CHICAGO – Like the awesome Engine Who Could, the mighty Nothing Without a Company stage crafters have constructed another triumph at their new home in Berger Mansion on Chicago’s north side. “The Kid Thing” – written by Sarah Gubbins – is a terse, convincing and emotional play about fear, identity and breeding, and it is performed by its cast of five with utter authenticity. The show has a Thursday-Sunday run at the Berger North Mansion through April 15th, 2017. Click here for more details, including ticket information.
Video Game Review: ‘Life is Strange Episode 3: Chaos Theory’ Propels the Series Forward
CHICAGO – After playing Life is Strange shortly after its launch, I thought it was the type of game that would make a minor splash then fade relatively quickly into obscurity. The concept was genius, but the execution, particularly in terms of visuals and dialogue, was severely lacking. These issues took the forefront in the second episode. Thankfully, Dontnod Entertainment stepped up their game quite literally with “Life is Strange Episode 3: Chaos Theory.”
Video Game Rating: 4.0/5.0
I’ll get into some spoilers later (you’ve been warned), but let’s start with some major improvements that have been necessary since episode 1. The dialogue here is vastly improved, especially between protagonist Max Caulfield and her best friend Chloe. Dontnod even makes funny references to the artificial tween dialogue. “You say hella now?!” Chloe asks Max in a genuine and comical moment.
Puzzles are also massively upgraded in this episode. Max’s limited time travel ability finally feels natural both to her and the player. She uses it to outsmart authorities while she’s snooping or to creatively circumvent enemies. As opposed to last episode, in which puzzles were a low point, “Chaos Theory” had me grinning every time I was presented with a challenge. One scene had Max and Chloe sneaking into the school for a dip, then sneaking around again to avoid detection. Simple evasive navigation was much more fun with the ability to reverse time.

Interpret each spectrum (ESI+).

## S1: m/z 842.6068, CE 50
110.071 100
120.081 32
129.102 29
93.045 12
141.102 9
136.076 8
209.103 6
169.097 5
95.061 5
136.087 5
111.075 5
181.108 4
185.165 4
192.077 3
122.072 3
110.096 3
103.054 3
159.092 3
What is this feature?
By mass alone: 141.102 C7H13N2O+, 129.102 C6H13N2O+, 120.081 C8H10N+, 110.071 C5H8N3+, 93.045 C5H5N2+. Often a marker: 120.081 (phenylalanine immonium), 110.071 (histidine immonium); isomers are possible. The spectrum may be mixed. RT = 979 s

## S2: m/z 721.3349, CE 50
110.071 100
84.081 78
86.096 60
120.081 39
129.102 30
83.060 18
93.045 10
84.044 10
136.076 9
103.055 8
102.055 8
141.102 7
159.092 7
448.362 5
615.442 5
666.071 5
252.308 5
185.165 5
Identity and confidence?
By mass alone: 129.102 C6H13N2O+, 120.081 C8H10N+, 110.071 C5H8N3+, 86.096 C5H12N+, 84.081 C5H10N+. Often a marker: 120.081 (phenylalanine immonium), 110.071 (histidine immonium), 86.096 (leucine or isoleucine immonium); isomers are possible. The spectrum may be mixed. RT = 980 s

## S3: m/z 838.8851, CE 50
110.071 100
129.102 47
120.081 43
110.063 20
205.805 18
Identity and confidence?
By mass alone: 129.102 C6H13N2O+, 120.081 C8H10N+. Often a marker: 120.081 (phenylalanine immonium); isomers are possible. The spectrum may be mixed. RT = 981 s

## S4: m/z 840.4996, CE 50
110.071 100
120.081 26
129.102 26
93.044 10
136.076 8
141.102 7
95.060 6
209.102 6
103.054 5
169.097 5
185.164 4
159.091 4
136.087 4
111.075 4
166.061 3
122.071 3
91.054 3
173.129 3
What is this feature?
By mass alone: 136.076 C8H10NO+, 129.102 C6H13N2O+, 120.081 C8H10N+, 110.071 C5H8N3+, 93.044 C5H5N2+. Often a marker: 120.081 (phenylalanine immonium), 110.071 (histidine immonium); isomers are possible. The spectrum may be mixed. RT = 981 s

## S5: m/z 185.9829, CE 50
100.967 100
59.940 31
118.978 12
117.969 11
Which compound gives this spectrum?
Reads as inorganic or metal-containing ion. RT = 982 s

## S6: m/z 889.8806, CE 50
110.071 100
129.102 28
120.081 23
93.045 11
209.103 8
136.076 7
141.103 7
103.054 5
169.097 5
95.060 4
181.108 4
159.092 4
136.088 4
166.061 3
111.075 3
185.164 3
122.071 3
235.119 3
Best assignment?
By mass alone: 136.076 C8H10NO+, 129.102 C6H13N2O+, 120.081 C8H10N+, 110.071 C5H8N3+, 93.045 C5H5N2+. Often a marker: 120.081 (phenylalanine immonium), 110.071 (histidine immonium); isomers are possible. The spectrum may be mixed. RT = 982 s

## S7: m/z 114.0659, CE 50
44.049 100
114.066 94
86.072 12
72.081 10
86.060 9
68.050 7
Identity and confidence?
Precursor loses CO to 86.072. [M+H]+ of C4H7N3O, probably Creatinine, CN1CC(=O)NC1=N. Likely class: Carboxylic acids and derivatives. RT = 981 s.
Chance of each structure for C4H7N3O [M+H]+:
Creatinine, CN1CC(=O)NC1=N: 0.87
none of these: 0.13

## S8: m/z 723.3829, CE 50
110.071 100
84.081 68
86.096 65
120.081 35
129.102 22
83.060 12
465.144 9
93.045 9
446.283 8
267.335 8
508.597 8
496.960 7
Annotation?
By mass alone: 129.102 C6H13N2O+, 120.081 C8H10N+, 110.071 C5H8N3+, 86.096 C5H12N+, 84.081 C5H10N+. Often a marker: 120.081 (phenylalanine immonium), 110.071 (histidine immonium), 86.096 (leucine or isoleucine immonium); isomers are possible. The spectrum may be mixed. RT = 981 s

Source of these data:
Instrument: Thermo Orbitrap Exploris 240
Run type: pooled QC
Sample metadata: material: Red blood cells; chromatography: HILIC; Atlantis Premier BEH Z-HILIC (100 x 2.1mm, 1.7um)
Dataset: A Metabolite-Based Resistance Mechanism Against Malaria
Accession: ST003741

Image credit: Dontnod Entertainment
The visuals still struggle, especially given the power of the new console generation, but I’m willing to make that concession for such improvement in the game’s problem areas. The aesthetic finds its way to the screen despite a subpar engine, and the sensory experience is complemented by excellent sound design and fun world building.
All those fixes are great, and they go a long way in changing my mind about this series. But the real kicker was the ending sequence. Max discovers a new power; she gazes at years-old photo of herself, Chloe, and William (Chloe’s dad, who passed away) and travels back in time to when it was taken, which happens to be the very day Chloe’s father passed away. Armed with the knowledge of what is about to happen, Max, guided by the player, hides William’s keys. He opts to take the bus to pick his wife up and lives. While Max travels back to the present, we see images of the alternate reality.
Image credit: Dontnod Entertainment
In the final cutscene, Max is in the popular Vortex Club, where membership primarily consists of people she hated in the old timeline. Blackwell Academy is largely the same, but its populace is not. David Madsen, the evil stepdad and security guard, is now a bus driver. Max, struggling to take it all in, travels to Chloe’s house and knocks on the door. William answers and brings Chloe out. Just before the credits roll, we see Max’s best friend bound by a wheelchair, but with a smile on her face.
That narrative gut-punch is a fantastic way to end the middle episode of this 5-part game. At this point, I’m eagerly awaiting the next installment rather than reluctantly building my excitement. “Life is Strange” is now a truly great game supported by a fantastic concept and fun gameplay instead of a mediocre experiment. Now it’s just a matter of waiting to see where Dontnod takes with wonderful experience next.
By COLE RUSH (AKA Crush)